A recent example of a crypto-related fraud was the Squid Game coin. It attempted to capitalize on the success of the Netflix program of the same name.
The growing cryptocurrency industry has piqued the curiosity of many new investors. Because the increase is so promising, new currencies are being released virtually every month. According to CoinMarketCap, a market research firm, there are now over 16,000 crypto currencies exchanged. However, this quick expansion is causing worry since many currencies are established with the express purpose of riding an existing trend or frenzy and defrauding or scamming investors out of their money. In such a situation, how do we tell the difference between valid and fraudulent coins in such a case?
Most coins look identical to an inexperienced investor with their distinct promises of returns and the function they represent. The Squid Game token was an example of a coin-related fraud in the sector. Launched in response to the immense success of the Netflix program of the same name, it gained and lost value at breakneck speed. The creators fled with a million dollars in tokens, leaving the investors high and dry.
However, there are several warning signals that all investors should be aware of before investing in a new coin — or in the cryptocurrency business in general. Here are a few examples:
1. Verify the project.
As a general guideline, search for the project’s website and whitepaper. It is one of the most reliable methods of ensuring the legitimacy of a crypto project. Every project publishes a whitepaper that explains the project’s goal, idea, and architecture of the underlying blockchain and other technology. The whitepaper is available on the project’s website. Read it and cross-check the information with other sources.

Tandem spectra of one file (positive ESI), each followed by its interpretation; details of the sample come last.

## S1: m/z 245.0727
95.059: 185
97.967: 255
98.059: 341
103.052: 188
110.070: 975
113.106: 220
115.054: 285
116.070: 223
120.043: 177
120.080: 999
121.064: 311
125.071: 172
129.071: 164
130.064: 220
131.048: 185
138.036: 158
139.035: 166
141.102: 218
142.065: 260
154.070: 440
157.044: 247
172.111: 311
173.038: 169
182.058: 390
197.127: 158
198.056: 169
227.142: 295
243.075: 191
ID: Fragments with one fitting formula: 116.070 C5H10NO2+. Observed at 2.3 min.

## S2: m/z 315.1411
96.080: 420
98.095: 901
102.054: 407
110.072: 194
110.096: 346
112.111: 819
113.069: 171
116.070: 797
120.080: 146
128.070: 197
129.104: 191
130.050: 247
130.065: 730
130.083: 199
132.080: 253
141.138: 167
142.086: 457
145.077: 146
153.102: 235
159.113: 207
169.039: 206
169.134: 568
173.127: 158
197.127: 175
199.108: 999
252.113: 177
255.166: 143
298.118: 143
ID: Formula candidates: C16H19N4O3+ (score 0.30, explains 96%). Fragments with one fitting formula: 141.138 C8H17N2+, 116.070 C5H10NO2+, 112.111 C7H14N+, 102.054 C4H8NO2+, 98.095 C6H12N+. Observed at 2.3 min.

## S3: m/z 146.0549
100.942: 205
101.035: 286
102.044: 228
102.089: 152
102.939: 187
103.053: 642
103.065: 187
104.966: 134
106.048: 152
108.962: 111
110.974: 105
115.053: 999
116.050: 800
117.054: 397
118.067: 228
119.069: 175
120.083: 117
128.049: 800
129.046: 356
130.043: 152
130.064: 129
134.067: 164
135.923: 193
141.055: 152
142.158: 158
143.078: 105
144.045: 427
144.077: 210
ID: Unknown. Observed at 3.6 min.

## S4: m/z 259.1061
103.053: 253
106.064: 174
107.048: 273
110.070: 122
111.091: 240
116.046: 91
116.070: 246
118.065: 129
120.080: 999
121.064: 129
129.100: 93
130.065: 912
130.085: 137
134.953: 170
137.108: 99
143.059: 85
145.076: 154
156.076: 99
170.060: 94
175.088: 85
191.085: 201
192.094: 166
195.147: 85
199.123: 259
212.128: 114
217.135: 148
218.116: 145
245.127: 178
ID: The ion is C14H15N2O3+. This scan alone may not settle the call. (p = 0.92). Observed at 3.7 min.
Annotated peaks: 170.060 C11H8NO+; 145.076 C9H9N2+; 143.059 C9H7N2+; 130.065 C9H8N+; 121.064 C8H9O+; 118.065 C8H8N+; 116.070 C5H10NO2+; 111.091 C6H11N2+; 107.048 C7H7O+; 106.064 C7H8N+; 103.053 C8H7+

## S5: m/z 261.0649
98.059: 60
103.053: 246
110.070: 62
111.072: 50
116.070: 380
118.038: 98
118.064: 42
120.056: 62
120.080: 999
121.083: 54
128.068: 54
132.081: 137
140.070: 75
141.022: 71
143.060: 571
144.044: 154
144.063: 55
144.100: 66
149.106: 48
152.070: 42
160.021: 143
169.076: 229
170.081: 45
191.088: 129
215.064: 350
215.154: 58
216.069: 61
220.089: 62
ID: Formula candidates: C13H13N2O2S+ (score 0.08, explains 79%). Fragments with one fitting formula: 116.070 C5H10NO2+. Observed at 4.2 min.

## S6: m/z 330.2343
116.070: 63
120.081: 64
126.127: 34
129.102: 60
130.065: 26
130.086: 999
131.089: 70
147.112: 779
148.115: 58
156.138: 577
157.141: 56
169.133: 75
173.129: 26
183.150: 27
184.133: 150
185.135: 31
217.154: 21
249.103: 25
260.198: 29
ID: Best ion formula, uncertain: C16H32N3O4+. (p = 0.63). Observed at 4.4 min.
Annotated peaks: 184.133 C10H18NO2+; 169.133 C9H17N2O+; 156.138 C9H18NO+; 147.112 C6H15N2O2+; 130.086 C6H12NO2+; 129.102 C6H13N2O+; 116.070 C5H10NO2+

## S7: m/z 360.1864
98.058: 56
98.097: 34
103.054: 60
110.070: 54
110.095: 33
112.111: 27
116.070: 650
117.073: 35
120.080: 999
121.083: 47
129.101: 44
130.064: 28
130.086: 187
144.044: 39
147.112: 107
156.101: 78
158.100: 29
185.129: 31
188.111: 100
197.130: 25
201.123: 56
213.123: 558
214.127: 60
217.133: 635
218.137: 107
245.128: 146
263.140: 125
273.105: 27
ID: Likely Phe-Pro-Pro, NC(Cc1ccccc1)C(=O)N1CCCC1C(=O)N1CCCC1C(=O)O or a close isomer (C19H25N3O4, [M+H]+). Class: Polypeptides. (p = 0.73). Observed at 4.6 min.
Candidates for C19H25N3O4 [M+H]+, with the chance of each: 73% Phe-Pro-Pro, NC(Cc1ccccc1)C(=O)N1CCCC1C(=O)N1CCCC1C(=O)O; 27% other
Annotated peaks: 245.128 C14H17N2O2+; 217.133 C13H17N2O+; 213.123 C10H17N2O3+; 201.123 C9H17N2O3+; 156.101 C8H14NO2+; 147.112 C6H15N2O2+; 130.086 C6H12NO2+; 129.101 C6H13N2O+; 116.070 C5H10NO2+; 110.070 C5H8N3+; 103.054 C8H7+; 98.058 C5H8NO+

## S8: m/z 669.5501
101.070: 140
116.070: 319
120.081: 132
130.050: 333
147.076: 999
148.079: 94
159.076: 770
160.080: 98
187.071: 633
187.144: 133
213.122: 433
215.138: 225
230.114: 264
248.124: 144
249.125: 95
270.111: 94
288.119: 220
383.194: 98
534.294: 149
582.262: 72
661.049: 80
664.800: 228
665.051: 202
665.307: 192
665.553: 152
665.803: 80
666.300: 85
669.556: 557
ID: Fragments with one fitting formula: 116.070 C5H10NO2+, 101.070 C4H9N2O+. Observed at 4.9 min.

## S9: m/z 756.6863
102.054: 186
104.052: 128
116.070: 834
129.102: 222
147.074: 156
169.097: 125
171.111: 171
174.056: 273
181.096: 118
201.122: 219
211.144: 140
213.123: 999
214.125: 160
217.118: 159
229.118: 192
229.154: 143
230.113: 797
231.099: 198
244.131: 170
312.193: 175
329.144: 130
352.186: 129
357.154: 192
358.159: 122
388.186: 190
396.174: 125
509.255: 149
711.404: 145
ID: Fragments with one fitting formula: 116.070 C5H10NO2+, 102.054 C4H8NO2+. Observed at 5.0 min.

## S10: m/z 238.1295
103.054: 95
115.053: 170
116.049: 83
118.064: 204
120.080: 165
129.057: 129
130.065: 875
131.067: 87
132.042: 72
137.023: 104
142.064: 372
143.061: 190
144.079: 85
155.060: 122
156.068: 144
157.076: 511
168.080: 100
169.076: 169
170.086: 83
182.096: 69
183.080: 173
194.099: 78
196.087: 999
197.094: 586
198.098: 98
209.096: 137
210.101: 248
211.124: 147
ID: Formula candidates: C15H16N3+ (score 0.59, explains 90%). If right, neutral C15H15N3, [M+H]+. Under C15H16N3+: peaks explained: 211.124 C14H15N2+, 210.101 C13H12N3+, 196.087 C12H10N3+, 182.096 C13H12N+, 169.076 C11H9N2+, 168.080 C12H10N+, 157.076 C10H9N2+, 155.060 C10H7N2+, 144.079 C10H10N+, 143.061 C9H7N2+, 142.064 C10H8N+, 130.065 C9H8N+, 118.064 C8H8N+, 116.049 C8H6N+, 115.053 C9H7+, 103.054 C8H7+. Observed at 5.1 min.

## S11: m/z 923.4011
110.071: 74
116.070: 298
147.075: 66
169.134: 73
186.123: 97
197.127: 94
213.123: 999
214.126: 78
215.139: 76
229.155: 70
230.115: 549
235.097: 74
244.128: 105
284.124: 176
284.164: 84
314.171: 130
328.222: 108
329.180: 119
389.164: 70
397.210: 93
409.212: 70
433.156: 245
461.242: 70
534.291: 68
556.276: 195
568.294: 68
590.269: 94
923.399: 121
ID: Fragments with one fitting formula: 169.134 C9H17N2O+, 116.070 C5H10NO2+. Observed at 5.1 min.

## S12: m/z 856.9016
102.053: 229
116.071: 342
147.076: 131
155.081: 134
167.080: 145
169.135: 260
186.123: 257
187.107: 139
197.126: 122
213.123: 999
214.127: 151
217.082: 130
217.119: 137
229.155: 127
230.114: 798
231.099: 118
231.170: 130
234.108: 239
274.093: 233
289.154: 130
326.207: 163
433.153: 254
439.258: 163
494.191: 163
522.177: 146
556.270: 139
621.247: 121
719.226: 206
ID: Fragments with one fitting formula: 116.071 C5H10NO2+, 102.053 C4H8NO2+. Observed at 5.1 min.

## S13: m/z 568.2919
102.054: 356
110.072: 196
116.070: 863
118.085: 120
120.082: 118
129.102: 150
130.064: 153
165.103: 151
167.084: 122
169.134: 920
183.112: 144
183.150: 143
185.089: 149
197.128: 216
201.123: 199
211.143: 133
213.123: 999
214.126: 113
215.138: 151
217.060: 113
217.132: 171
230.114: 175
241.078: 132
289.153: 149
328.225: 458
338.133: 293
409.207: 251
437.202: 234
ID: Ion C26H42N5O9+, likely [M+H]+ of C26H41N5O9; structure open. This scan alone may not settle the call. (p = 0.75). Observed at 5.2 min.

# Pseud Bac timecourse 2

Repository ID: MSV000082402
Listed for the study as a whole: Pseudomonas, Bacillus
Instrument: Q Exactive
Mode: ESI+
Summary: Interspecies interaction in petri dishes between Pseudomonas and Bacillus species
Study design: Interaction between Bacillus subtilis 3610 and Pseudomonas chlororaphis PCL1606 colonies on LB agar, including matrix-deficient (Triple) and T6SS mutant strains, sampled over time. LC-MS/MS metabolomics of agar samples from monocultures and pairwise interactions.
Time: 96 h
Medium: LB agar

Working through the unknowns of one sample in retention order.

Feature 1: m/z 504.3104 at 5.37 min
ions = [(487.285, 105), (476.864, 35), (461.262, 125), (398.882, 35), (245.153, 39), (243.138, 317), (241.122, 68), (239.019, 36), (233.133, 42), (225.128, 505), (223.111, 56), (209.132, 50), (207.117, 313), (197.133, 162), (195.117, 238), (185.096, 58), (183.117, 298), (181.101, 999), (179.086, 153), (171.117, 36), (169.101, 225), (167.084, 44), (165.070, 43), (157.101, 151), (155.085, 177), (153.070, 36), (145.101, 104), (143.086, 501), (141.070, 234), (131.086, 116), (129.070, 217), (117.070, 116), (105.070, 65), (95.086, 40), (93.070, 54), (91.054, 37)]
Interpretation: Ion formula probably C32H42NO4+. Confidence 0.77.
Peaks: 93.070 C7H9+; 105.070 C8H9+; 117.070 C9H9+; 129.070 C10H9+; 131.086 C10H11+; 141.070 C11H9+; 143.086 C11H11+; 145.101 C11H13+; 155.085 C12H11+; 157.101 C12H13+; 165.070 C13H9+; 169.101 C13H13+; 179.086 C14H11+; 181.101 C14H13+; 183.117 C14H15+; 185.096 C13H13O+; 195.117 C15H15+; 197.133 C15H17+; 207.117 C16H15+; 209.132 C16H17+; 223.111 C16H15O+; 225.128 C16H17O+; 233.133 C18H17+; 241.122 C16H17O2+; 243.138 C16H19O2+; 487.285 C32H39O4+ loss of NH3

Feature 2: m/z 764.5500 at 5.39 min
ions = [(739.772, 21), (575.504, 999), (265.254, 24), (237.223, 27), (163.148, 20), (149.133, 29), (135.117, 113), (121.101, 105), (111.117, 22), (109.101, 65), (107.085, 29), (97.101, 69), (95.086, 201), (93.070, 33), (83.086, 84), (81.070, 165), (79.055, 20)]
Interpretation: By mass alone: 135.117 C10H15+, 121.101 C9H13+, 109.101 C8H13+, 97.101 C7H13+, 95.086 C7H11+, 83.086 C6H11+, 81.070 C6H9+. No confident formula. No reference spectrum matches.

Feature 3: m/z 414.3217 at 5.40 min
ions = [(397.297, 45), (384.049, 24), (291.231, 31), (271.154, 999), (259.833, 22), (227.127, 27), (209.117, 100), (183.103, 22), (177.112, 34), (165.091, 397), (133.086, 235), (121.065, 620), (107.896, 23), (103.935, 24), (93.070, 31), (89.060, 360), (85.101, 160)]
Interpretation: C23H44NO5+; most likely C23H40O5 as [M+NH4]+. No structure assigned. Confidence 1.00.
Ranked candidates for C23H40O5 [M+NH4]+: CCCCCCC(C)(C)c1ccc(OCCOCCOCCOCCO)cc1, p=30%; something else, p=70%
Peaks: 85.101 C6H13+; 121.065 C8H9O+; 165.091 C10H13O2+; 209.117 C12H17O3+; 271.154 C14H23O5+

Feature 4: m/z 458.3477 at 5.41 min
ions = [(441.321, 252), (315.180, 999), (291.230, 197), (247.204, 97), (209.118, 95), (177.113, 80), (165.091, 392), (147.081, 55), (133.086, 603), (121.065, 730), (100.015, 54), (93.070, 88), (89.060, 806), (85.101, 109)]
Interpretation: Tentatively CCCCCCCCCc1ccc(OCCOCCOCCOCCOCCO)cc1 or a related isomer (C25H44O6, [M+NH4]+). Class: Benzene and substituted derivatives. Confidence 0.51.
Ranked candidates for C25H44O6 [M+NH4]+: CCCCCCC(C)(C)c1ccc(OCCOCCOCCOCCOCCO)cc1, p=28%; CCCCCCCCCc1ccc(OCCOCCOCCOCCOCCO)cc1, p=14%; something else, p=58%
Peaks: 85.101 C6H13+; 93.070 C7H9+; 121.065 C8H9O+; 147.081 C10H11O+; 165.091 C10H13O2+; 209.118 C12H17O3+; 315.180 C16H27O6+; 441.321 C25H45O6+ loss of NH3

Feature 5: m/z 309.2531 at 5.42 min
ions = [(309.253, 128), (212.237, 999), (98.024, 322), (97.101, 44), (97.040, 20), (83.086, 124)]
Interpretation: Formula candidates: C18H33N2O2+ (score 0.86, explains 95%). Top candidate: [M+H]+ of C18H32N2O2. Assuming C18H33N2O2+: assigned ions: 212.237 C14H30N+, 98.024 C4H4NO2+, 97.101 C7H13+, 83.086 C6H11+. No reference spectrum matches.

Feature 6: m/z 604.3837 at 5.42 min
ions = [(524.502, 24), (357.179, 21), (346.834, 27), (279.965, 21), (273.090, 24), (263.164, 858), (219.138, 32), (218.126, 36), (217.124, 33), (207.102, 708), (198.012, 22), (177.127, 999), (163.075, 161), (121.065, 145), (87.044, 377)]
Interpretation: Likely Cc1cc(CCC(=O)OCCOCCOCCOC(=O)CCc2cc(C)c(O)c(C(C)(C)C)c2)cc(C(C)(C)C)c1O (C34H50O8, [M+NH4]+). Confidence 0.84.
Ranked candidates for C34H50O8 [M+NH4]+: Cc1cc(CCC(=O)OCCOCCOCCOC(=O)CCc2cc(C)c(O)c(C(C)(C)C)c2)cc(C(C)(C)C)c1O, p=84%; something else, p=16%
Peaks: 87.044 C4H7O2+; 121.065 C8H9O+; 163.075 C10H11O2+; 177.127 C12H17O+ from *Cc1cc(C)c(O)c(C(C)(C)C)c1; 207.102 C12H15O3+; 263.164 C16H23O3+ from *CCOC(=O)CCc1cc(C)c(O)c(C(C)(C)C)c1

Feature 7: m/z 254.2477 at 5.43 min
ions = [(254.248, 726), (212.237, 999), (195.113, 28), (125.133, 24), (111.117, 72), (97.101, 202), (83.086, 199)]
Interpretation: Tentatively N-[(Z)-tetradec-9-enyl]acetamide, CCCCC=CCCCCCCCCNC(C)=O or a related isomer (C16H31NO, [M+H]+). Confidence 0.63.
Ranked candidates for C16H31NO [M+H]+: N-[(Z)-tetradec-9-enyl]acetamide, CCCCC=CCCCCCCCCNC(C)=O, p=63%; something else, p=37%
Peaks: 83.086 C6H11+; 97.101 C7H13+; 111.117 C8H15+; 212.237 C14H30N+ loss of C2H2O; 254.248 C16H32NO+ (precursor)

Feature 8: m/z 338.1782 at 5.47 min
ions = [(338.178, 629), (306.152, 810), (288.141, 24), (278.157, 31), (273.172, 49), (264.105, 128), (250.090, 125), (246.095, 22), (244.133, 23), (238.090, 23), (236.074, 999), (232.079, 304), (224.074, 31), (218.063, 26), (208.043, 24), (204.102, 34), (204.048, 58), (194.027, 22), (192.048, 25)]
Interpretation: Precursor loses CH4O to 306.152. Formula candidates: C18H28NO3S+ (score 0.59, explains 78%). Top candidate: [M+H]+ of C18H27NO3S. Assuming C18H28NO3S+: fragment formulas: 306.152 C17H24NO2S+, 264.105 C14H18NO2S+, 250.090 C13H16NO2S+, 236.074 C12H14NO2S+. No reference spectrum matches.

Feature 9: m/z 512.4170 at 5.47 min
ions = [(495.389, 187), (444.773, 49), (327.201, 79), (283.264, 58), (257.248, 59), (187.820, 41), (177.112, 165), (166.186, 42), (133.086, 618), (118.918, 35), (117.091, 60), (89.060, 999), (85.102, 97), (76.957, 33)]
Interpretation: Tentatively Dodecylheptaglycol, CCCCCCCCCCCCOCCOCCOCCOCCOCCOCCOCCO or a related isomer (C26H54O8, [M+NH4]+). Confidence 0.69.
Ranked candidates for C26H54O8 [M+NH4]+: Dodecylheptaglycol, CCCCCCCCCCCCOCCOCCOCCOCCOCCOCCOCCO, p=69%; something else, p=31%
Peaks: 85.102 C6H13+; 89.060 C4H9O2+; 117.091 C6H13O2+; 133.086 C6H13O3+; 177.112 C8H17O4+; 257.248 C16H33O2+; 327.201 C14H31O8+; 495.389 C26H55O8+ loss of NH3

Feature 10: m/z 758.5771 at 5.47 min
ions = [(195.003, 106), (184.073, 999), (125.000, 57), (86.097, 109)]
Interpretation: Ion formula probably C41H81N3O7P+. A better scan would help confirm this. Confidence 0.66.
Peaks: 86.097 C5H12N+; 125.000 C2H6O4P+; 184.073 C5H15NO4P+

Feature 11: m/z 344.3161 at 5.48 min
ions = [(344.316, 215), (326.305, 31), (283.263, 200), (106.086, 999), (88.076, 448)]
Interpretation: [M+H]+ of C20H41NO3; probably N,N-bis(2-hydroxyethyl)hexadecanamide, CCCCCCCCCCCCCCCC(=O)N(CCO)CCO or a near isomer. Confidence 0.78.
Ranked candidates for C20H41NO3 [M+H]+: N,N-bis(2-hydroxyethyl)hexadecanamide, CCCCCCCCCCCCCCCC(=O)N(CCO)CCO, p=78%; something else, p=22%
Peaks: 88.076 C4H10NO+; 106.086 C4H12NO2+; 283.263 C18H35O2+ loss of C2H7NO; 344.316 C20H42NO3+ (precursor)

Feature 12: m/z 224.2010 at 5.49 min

2. Promise of improbable returns
Hold back and learn more about a project that offers great short-term rewards. It takes time for any investment to mature. Given the volatile nature of the crypto sector, investing for the long term is always advisable. Short-term price fluctuations are okay, but severe volatility can be seen as a red flag. Scammers also utilize phishing emails and social media profiles to reach out to inexperienced investors. Take care of them.
3. Follow the URL
Scammers frequently utilize URLs that seem identical to the genuine. If you don’t see a “lock icon” in your browser’s address bar next to a website, it’s not safe to access. Check that the URL begins with “https” rather than “http.”
4. Track creators
Look for the persons behind the initiative, the governing body, the foundation that is supporting it, and so on. A thorough investigation is always a valuable weapon in the fight against fraud. If the project developers remain unidentified, this is a red indicator.
5. Manipulated endorsements
Scammers sometimes try to give respectability to their projects by using the names of important persons and celebrities without permission. They recognize that consumers place faith in well-known speakers and attempt to take advantage of this to defraud unsuspecting investors. While several IT entrepreneurs and business people have expressed support for cryptocurrency, they have only promoted a few currencies. Check the claims.
Also Read: Crypto happens; let’s accept it.